Then we’ll see how it took root in different countries in all these different shapes – from effect-laden, psychedelic cumbias in 1960s Peru to chopped-and-screwed cumbias in present-day Houston.
Shortly after, we’ll air a program about new youth music from Colombia, looking at bands that are drawing on Afro-Colombian roots as source material for all sorts of crazy modern-day pop music. At the same time, we’ll look at the phenomenon of digital cumbia and the recent vogue among DJs, bloggers and assorted cool people for all things cuuuumbia.
So far, we’ve spoken to a whole lot of highly interesting people: Colombian cumbia scholar Héctor Fernández L'Hoeste, Argentinean cumbia villera expert Pablo Vila, digital cumbia peddler Grant Dull, chicha enthusiast Olivier Conan, sonidero experta Cathy Ragland, the inimitable DJ Rupture. And lots more to come.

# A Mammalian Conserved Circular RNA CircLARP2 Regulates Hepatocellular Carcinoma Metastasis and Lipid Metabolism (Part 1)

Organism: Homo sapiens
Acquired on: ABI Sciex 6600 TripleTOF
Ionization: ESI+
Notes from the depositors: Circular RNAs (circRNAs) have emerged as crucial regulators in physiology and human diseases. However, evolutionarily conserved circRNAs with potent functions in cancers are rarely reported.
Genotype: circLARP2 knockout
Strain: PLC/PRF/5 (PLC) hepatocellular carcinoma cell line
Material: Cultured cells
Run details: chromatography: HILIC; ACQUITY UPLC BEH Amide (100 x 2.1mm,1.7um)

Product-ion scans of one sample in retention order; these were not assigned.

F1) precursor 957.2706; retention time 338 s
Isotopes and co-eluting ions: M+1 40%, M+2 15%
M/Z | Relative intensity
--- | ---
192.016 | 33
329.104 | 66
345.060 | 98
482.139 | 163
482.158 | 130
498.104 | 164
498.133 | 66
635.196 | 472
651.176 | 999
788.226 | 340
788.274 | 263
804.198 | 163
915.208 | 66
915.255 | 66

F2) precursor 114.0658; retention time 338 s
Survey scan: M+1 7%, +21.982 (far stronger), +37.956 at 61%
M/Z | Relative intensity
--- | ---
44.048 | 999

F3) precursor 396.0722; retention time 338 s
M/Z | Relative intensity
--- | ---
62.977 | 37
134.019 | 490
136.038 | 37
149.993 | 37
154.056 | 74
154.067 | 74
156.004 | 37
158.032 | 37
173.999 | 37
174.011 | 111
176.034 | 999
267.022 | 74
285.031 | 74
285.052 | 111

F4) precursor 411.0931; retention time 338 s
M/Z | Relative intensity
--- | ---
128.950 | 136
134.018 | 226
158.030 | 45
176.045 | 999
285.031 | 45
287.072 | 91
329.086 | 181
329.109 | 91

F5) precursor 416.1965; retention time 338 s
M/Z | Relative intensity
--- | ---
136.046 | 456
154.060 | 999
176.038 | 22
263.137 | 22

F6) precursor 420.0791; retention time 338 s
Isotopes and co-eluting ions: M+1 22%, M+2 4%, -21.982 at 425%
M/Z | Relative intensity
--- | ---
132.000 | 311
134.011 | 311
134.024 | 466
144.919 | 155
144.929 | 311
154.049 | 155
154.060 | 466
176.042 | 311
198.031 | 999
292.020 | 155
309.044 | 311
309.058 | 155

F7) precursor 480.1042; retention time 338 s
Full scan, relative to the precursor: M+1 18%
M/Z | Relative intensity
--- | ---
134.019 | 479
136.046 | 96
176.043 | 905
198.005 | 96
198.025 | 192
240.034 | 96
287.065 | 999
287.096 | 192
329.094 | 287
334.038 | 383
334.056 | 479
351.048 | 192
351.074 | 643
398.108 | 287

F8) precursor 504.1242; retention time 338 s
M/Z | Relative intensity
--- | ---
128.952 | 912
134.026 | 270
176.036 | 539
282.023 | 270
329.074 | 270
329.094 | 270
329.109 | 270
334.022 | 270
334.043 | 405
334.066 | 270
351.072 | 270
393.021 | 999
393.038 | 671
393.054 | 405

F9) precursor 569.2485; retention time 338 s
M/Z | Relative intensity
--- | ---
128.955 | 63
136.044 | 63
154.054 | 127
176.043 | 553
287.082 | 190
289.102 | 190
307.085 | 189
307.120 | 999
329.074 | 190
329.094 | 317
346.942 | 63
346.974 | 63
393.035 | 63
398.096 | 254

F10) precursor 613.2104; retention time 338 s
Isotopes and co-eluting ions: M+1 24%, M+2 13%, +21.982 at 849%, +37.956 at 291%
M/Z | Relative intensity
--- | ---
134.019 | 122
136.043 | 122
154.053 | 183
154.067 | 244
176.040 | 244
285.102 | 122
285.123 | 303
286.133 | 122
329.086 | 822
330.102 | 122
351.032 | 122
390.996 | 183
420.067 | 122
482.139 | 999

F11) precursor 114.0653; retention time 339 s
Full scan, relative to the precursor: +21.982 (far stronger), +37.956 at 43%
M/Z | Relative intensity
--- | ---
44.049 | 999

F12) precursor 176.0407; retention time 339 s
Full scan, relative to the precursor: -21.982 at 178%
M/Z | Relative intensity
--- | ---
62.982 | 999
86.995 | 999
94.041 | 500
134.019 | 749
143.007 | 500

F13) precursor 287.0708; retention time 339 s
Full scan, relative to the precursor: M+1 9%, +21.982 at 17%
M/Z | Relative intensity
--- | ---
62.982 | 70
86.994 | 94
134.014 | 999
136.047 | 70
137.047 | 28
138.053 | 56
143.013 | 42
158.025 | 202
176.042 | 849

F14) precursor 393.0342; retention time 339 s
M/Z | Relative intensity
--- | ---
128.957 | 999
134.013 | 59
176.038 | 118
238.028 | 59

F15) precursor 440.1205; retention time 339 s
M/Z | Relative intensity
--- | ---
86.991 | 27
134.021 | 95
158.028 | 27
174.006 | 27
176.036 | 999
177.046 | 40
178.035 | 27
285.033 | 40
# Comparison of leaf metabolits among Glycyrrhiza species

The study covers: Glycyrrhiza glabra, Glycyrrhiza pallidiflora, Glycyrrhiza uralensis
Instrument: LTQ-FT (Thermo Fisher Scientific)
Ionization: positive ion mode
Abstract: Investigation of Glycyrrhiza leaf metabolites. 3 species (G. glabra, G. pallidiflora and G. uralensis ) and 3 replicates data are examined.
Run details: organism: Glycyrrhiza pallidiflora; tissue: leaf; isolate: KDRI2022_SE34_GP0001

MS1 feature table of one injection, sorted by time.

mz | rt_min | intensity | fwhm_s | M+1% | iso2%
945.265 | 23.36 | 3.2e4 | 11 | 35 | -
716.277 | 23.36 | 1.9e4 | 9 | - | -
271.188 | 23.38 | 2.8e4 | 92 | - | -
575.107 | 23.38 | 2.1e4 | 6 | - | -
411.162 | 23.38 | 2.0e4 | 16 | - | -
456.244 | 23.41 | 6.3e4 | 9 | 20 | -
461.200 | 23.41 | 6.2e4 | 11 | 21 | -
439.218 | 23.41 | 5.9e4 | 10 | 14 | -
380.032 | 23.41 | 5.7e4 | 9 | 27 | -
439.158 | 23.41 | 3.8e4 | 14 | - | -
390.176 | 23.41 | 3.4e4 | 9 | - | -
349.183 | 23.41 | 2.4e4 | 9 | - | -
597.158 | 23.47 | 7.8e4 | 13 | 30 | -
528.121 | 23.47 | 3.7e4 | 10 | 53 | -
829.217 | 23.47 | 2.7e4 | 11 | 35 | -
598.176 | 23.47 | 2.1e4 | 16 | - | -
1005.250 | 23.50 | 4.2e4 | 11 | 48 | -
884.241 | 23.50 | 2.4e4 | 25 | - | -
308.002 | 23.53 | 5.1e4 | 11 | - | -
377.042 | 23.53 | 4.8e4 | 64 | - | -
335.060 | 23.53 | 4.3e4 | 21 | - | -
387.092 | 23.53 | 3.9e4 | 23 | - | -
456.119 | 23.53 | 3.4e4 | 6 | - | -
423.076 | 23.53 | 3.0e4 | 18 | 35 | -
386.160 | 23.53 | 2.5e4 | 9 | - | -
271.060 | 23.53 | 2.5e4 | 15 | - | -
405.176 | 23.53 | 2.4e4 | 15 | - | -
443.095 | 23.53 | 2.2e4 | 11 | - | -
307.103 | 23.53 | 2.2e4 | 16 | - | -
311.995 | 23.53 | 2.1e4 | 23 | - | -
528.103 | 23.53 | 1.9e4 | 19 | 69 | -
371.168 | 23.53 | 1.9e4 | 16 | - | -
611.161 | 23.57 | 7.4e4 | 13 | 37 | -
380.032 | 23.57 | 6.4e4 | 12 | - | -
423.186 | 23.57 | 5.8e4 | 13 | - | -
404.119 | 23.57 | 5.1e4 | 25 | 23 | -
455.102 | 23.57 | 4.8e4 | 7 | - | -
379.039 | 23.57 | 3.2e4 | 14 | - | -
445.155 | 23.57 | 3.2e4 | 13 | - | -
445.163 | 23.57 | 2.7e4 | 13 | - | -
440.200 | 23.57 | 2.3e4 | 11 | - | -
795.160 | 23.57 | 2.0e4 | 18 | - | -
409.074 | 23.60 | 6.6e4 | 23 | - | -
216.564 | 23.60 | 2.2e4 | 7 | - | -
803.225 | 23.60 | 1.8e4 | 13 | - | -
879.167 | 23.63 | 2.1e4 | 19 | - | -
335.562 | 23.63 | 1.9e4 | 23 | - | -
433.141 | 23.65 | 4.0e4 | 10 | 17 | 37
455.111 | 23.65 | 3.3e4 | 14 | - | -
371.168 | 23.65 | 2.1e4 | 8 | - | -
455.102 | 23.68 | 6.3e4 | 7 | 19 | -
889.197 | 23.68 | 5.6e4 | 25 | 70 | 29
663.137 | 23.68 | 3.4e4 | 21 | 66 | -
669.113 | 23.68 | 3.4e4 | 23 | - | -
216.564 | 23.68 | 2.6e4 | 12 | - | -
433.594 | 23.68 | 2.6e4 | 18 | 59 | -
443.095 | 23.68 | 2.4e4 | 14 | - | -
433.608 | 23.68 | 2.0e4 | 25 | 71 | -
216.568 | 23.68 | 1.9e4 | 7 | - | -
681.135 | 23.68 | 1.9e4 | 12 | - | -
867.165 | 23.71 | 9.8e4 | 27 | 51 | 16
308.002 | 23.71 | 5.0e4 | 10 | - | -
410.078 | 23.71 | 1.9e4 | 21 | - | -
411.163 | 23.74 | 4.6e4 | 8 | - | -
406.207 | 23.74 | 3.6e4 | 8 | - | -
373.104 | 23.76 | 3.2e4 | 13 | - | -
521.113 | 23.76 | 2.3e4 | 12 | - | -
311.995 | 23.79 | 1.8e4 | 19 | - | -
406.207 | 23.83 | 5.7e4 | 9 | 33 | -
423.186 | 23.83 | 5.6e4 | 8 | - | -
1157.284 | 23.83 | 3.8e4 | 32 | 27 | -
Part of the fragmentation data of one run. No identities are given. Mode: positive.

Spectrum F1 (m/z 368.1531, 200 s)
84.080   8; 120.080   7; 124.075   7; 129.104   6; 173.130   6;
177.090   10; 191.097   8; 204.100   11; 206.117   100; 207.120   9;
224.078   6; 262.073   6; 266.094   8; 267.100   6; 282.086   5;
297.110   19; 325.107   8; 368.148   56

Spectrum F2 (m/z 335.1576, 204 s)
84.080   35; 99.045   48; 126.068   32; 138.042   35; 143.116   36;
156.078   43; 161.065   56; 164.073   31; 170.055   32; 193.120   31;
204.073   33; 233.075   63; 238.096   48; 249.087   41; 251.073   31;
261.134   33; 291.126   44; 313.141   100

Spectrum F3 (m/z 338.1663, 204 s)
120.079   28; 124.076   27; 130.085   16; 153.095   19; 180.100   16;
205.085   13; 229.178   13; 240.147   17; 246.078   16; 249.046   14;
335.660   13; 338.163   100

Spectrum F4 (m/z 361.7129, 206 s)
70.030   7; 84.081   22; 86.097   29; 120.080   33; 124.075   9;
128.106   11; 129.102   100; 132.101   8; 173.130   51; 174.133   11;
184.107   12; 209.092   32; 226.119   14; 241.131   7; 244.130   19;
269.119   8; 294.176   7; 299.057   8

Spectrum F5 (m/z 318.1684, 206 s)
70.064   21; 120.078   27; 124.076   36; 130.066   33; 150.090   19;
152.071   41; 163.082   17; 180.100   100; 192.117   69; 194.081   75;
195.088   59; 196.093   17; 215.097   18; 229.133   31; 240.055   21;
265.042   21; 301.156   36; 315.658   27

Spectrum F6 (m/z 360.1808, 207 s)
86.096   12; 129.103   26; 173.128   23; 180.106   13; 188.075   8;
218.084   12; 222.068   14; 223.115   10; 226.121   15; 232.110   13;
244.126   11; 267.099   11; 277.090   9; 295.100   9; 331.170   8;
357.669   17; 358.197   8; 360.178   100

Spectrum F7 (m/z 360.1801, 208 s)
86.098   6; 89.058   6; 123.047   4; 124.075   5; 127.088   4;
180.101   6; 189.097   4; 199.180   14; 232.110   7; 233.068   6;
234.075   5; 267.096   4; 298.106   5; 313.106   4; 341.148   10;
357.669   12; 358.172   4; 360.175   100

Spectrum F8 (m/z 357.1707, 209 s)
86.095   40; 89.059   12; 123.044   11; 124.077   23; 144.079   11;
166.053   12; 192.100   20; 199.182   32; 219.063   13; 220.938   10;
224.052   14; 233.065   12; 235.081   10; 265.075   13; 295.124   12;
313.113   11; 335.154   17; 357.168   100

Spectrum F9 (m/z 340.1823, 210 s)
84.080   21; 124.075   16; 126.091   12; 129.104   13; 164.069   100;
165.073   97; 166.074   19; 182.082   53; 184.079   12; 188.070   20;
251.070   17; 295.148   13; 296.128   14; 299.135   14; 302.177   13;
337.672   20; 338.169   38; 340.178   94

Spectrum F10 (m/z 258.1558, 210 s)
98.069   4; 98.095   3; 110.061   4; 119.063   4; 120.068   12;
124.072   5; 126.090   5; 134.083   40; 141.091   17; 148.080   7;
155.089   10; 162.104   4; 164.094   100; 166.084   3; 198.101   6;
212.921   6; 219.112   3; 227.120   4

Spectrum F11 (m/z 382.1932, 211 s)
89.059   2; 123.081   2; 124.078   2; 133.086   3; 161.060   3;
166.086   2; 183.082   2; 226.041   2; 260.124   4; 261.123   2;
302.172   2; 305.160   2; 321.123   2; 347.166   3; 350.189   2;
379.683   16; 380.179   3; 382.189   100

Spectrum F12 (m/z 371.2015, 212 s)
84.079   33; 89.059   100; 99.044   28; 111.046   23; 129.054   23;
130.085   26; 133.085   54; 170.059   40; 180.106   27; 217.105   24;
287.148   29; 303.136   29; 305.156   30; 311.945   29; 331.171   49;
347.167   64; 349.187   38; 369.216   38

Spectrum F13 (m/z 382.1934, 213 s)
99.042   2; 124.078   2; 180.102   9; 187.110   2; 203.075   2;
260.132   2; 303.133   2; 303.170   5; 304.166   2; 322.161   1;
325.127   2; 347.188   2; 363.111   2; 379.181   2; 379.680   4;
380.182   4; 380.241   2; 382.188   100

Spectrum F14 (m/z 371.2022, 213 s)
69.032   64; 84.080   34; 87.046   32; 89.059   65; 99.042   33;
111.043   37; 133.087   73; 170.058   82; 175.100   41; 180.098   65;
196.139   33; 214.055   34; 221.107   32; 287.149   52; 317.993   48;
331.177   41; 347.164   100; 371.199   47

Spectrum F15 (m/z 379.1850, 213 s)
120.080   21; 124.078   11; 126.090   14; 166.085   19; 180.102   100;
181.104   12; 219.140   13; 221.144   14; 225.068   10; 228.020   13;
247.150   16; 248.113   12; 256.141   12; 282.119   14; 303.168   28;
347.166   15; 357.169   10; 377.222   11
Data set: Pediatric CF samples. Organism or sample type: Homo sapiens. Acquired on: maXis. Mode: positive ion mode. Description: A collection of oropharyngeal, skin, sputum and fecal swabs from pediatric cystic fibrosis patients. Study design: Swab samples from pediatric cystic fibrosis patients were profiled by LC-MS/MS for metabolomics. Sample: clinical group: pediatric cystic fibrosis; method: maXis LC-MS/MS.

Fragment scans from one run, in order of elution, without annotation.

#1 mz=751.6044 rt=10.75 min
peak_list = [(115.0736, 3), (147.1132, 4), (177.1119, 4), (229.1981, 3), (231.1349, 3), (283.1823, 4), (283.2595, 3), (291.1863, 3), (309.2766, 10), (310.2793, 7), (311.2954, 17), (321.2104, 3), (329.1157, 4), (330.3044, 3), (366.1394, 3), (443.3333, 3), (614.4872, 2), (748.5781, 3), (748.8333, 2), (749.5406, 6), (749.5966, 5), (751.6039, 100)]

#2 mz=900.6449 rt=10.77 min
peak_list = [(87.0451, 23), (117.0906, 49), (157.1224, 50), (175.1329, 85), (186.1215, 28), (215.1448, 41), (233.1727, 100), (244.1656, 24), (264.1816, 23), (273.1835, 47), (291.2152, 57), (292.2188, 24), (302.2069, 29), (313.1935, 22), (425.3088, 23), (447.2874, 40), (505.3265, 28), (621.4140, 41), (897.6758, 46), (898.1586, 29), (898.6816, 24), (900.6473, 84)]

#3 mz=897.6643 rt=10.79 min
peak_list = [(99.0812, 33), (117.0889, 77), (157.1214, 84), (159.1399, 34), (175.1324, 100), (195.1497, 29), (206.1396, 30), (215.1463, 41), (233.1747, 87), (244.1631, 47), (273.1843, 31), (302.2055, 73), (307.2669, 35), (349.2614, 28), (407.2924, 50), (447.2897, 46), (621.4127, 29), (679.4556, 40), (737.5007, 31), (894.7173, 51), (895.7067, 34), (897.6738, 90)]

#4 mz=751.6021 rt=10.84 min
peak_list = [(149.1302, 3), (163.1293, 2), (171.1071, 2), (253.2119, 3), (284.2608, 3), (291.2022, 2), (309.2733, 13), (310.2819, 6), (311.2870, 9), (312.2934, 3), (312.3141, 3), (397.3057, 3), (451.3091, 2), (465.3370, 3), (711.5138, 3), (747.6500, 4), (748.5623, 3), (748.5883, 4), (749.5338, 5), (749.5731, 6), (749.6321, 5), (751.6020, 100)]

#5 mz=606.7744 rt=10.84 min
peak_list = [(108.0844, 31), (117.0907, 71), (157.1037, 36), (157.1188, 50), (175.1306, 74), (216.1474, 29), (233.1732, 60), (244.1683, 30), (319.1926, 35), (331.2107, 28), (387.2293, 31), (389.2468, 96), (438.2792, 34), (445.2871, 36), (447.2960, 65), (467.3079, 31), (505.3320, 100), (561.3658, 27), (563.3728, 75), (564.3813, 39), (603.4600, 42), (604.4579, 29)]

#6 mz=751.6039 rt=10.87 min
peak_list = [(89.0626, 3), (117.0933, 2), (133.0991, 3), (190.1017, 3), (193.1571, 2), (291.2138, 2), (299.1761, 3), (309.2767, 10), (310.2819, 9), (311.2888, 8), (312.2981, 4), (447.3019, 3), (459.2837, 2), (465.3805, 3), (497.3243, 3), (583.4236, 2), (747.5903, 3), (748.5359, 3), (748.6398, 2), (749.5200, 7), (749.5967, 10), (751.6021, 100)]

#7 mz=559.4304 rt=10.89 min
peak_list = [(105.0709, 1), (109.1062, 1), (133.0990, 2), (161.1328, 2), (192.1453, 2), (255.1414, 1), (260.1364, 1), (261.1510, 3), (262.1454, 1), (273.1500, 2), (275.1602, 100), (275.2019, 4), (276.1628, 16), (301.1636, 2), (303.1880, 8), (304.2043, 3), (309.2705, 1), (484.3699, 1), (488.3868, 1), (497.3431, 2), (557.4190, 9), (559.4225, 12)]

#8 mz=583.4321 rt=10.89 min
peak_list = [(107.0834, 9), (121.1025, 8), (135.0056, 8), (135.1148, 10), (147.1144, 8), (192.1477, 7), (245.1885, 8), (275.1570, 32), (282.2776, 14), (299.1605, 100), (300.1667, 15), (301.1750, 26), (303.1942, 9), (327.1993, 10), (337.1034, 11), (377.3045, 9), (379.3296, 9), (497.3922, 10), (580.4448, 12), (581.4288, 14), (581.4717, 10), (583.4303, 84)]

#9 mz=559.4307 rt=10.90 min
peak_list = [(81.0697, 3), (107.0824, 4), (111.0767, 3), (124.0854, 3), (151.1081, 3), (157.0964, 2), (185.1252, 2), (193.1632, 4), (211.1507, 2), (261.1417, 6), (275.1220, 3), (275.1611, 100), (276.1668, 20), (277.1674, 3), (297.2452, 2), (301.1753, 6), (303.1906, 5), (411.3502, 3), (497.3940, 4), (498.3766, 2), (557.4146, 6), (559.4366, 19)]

Here on the Afropop blog, I will be periodically dropping delicious cumbia bombs from around the internet, and posting updates as we get deeper into the research and production of the show.
To start things off - here is a YouTube crash course harvested from around the cumbiasphere:
From the father of modern Colombian cumbia, Lucho Bermudez:
Tripped-out Peruvian chica from Los Destellos:
Synth-laden cumbia villera (translates roughly as: slum cumbia) from Argentina, by Damis Gratis:
Monterrey master Celso Piña, playing a Mexicantake on Colombian cumbia:
Systema Solar, one of the young Colombian groups making cumbia fusions today:
And last but not least, an example of some of the hip-hop/cumbia mashups littering the internet, this one from Kinky Electric Noise:
Ghostface Killah - Dime Luna (Kinky Electric Noise Cumbia Nativo Remix) by Kinky Electric Noise